Lawrence Public Library (Lawrence, MA)

oldlibrary1There are several collections of library records including administrative records of both the main library and the branch and many photographs.

The Franklin Library Association was formed on March 31, 1847 with Capt. Charles H. Bigelow, the engineer, under whom the great dam was built, functioning as the library’s first president.  Abbott Lawrence donated $1000 to purchase books that would “tend to create mechanics, good Christians and good patriots.”  An additional $5000 came to the association when Mr. Lawrence died in 1855.

For many years the Franklin Library Association was the solitary literary presence in Lawrence.  The Lawrence Athenaeum would host a course of lectures for two seasons and the Lawrence Lyceum for another two or three years.  Both societies would merge into the Franklin Library Association, which would present a series of twelve lectures a year for many years.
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July 6, 1872 the association turned over its library and funds to the City of Lawrence. Consequently, the Free Public Library was born. At that time the library was housed in Saunders Block and due to its success, moved to rooms in the Odd Fellows Hall on Essex Street.  Its first original building was located on the southwest corner of Hampshire and Haverhill streets at a cost of $50,000. It was opened to the public in 1892. George G. Adams, a local architect, designed the building in the Romance Revival style.  In 1902 the new library was enlarged at a cost of $37,300.86. It was enlarged again in 1938. The South Lawrence branch was opened in a store near the railroad station, at 160 South Broadway, on August 1, 1898.  An original building was constructed for use as a branch library and to replace the rented space on Broadway.  The new library was opened for business October 10, 1927.  It was located at 135 Parker St.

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Parts of the main library building were condemned in 1965.  A new library was built on the northeast corner of Haverhill and Lawrence streets.  The three-story, two and one half million dollar building, was dedicated June 10, 1973.  Both the main and branch libraries still exist and are in use (1999).  The former library building became the Old Library Professional Building and is on the National Register of Historic Places.

The original indexing system was a straight numerical system.  The books from the Franklin Library and other purchases were indexed from number one and eventually stopped in the 9000s.  When books were withdrawn, new books were used to fill in the spaces as well as continuing in numerical order.  In the 1880s the original library remained static and new books were indexed in a cataloging system created by William Isaac Fletcher, the first director of the library.  According to the Fletcher System books were still indexed numerically, but under broad subject areas that were designated by single letters.  Again this cataloging system remained static when the library adopted the Dewey Decimal system in the 1960s. The Dewey Decimal System is still in use today (1999).  A representative of the Fletcher indexing system is available in the Fletcher Library Collection.  The Pacific Mills donated their employees’ library to the LPL in 1887. The Pacific Mills Library was established by the owners of the mills for the benefit of their workers,  August 21, 1854.  It was set up by a gift of $1000 and was maintained by the workers themselves by way of weekly pay deductions of one cent a week.  In the 1990s the original volumes were weeded out of the library’s many collections and what remains of the original Pacific Mills Library is now (1999) a separate monograph collection called the Pacific Mills Monograph Collection.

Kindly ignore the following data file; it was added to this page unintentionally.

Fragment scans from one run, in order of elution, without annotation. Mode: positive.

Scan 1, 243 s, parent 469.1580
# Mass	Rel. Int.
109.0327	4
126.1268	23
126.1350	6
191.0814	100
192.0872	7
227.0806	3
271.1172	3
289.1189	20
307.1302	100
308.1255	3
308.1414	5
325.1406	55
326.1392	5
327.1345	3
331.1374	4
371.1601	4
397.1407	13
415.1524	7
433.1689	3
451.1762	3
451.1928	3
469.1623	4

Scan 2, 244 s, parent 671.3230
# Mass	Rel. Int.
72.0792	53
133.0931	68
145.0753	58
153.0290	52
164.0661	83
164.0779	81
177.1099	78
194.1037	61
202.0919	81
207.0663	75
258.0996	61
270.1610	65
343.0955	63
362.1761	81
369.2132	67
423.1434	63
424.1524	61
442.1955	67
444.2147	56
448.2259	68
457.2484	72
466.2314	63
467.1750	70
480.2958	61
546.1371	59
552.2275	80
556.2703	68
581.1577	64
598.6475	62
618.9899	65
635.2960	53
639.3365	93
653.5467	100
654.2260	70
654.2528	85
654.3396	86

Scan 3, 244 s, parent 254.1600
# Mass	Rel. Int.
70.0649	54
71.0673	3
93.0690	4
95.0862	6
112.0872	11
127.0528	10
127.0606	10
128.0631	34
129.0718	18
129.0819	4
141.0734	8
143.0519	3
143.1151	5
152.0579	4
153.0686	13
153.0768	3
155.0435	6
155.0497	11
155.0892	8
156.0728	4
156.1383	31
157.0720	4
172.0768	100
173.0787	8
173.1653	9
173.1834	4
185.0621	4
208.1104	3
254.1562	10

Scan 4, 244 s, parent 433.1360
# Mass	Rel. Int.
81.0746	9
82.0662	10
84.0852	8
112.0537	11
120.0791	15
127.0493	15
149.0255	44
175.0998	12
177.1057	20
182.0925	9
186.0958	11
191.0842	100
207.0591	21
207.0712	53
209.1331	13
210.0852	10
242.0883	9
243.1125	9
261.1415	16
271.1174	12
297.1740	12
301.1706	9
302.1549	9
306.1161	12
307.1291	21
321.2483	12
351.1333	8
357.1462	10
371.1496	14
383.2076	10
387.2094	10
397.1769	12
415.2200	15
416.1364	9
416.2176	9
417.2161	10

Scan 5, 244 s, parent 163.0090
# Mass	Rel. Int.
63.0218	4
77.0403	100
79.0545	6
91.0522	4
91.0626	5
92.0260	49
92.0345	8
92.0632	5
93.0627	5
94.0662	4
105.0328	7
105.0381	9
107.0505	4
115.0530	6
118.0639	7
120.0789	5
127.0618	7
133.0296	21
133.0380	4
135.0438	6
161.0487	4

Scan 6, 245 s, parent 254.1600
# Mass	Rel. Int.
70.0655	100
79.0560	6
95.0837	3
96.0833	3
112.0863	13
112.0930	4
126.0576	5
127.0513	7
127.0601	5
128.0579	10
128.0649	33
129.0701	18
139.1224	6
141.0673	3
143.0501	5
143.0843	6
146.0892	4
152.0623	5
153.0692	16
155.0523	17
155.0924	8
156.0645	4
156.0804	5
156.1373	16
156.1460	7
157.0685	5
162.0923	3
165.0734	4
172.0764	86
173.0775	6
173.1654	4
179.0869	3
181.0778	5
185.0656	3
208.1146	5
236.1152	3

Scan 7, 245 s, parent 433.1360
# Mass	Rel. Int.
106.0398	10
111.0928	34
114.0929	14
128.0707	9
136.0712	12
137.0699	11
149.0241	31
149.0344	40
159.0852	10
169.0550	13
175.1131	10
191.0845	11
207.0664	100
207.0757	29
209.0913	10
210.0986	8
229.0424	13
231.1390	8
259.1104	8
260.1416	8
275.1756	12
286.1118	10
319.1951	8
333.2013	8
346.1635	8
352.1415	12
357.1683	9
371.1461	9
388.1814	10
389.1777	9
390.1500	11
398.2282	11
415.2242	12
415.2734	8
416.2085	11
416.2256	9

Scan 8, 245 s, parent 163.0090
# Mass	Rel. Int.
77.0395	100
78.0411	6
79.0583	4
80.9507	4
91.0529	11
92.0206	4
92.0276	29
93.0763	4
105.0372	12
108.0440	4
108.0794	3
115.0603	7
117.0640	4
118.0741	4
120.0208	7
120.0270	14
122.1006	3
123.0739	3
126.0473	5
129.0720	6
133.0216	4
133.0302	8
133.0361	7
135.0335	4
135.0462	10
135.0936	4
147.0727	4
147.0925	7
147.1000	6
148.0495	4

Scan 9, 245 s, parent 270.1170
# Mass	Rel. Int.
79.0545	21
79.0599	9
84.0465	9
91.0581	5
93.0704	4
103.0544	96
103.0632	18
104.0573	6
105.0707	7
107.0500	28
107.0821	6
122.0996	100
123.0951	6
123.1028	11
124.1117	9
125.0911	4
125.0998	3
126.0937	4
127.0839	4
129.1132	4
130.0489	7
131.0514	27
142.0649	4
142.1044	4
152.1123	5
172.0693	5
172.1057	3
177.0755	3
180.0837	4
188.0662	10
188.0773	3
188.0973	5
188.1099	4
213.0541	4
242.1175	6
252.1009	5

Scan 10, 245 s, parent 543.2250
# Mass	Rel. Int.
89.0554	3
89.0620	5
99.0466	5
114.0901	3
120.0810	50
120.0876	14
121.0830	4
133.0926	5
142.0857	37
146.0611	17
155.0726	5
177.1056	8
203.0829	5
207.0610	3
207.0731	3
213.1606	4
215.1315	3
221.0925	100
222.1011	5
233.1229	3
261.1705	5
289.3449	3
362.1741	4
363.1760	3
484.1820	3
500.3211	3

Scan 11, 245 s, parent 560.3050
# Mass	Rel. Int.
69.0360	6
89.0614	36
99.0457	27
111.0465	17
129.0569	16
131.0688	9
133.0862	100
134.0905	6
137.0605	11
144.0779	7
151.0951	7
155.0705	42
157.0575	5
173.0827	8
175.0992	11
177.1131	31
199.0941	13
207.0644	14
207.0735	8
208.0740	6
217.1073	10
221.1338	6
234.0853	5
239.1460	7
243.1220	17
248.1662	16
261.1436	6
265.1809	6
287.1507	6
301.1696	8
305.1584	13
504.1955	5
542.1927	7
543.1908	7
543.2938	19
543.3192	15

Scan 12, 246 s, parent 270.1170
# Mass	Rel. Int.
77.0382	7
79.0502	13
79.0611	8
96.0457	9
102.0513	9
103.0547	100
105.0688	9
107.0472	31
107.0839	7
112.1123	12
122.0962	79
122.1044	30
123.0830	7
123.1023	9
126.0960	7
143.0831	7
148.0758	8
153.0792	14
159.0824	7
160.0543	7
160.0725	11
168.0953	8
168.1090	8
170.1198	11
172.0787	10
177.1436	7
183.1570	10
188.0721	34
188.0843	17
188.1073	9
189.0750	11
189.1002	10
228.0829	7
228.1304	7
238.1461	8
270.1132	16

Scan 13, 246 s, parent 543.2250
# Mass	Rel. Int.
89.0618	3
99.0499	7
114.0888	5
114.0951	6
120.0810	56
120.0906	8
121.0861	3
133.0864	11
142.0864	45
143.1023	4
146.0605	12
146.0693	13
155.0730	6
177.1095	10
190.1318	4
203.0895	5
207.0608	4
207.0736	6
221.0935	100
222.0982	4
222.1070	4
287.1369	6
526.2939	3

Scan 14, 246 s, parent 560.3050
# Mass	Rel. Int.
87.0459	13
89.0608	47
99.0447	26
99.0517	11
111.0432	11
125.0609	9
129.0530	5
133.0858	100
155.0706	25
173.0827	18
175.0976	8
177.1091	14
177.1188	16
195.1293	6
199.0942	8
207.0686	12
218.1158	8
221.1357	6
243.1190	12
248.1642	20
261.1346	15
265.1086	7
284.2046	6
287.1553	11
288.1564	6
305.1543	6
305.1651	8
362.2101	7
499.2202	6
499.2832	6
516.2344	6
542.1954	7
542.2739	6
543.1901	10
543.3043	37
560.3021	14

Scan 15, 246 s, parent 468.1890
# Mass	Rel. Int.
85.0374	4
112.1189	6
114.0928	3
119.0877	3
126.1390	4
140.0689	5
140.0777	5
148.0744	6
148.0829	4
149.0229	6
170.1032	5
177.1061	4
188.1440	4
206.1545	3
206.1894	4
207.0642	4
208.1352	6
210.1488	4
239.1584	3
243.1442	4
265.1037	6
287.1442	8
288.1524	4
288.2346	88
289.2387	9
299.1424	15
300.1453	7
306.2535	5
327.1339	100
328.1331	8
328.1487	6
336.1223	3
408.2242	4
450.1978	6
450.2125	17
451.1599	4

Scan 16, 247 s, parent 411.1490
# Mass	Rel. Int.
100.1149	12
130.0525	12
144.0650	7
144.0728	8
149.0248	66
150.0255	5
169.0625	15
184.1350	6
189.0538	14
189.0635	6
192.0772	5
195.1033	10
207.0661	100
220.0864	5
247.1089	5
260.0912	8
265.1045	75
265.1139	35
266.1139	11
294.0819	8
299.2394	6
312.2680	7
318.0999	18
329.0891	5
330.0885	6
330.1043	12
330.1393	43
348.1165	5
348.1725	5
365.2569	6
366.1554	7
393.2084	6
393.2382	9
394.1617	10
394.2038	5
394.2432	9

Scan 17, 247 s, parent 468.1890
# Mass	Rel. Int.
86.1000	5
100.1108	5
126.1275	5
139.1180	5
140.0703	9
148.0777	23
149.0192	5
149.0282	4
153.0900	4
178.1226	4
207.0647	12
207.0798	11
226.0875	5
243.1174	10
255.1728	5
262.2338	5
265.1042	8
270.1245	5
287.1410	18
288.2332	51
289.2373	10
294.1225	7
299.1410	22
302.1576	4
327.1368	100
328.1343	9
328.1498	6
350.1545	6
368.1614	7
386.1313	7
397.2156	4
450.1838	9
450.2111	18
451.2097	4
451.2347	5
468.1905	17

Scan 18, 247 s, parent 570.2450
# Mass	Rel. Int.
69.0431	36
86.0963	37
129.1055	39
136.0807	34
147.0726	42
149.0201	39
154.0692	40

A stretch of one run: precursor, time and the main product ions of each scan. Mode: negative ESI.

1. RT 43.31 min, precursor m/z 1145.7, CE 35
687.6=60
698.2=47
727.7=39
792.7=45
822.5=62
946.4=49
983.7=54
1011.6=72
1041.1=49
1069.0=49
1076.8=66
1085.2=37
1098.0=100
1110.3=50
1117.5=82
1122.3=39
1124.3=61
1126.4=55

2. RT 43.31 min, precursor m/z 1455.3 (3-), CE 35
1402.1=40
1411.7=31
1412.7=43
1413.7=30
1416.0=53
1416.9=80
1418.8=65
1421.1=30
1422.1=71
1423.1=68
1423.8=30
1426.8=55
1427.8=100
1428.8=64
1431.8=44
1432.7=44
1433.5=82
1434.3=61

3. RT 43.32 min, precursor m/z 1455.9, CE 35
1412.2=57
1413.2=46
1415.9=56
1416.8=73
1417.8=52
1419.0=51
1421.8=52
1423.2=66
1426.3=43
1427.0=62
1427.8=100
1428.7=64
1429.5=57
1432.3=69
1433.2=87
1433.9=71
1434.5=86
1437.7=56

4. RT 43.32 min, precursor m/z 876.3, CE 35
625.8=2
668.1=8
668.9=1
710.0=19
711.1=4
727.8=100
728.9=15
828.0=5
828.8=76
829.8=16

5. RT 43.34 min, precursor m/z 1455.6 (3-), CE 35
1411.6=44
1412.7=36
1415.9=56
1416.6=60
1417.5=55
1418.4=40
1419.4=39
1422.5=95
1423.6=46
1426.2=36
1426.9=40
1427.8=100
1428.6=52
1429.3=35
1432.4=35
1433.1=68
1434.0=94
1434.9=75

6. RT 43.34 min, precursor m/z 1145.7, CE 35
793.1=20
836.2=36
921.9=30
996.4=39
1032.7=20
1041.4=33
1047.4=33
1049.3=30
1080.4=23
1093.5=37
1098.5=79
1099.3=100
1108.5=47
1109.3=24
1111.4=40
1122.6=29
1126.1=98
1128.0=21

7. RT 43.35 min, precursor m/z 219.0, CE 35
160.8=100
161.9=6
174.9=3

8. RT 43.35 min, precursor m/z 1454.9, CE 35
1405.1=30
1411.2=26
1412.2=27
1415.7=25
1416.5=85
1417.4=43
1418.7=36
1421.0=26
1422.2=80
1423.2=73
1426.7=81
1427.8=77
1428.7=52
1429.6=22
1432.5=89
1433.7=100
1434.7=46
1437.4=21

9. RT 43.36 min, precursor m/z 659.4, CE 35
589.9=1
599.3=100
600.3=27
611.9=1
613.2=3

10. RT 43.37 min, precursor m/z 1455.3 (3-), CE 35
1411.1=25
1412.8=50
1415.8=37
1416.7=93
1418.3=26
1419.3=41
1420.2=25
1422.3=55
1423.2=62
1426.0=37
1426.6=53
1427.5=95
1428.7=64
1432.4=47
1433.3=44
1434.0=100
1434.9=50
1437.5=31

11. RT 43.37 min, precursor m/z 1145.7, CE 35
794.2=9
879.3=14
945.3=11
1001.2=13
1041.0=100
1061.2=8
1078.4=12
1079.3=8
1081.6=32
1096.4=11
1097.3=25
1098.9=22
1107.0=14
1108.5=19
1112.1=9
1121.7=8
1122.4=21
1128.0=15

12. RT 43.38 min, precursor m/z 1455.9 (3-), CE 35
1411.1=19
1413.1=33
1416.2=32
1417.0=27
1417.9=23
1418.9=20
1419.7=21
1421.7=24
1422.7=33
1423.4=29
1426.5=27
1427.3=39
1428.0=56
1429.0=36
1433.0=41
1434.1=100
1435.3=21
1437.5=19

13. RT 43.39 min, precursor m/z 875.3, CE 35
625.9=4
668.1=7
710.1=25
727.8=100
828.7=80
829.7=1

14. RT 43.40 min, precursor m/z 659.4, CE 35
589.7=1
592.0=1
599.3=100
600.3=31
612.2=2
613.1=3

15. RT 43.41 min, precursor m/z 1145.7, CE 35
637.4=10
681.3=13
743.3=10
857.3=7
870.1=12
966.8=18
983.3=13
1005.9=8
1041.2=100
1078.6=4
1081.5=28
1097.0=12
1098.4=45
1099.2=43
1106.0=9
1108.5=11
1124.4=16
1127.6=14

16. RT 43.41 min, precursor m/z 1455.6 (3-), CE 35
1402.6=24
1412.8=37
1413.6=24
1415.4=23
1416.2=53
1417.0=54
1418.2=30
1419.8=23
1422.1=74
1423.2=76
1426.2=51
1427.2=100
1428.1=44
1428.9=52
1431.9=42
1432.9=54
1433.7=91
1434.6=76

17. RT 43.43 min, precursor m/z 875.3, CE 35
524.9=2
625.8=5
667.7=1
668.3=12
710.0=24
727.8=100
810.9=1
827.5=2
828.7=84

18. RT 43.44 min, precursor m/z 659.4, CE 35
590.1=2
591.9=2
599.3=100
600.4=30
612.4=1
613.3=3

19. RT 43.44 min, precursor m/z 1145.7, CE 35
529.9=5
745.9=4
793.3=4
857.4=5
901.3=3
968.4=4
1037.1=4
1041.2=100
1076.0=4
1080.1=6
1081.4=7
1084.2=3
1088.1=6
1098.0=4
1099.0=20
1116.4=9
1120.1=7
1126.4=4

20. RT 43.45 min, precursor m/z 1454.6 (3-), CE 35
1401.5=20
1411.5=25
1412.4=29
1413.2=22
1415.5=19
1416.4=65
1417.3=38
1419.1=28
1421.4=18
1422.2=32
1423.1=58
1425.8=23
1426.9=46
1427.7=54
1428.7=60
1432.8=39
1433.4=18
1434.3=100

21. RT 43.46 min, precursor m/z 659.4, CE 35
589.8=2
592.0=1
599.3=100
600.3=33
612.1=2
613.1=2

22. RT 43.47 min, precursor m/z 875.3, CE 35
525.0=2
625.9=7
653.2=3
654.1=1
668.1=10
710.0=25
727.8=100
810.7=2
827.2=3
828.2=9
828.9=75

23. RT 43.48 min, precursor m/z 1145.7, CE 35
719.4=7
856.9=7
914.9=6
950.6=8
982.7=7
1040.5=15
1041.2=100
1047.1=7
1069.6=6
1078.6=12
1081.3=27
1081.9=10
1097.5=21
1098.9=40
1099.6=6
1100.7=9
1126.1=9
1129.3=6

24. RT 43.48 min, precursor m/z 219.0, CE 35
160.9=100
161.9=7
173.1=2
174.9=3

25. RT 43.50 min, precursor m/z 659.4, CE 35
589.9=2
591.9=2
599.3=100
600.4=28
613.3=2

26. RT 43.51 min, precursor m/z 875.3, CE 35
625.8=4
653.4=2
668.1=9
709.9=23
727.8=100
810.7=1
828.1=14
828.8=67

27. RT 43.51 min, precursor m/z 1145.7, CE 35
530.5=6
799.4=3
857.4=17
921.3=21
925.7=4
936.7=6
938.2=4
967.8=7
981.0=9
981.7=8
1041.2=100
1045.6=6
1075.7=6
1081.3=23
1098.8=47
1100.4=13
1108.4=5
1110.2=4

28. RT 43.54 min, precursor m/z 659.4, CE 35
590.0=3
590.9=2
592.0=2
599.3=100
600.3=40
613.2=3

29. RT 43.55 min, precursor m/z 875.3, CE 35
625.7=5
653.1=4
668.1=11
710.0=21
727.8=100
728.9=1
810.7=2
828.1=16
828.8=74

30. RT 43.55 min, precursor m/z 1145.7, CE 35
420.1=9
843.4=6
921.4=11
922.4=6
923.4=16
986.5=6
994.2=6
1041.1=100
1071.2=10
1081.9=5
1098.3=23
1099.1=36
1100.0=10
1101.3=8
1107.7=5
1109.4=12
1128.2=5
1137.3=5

The White Fund, created by Judge Daniel Appleton White, still provides a course of lectures annually and aids other educational enterprises.  The fund also provided the land for the first library building.

After much pleading by the director, the library created its first children’s room in 1902.  Today (2003) the library has an audio-visual department, a computer lab, a bank of Internet access computers, and a jobs resource center.  A special collections reading room and a young adults department are in the planning stage.

The directors of the library were William I. Fletcher 1872-1874, Frederic K. Hedge 1874-1901, William A. Walsh 1901-1938 Richard L. Sullivan 1938-1956, John A. Griffin 1957-1975, James Kennedy 1975-1982, Barbara DeYoung 1982-1984, Joseph R. Dionne 1984-1999, David Hildt, acting director 2000, acting director, Sharon Doyle 2001-2, Javier Corredor 2002-2004, and Maureen Nimmo 2004-the present (2009).

One Response

  1. […] The building still stands on the corner of Franklin and Haverhill Streets.  The Present Lawrence Public Library was built in 1973.  It holds 200,000 volumes and is directly across the street from the Old High […]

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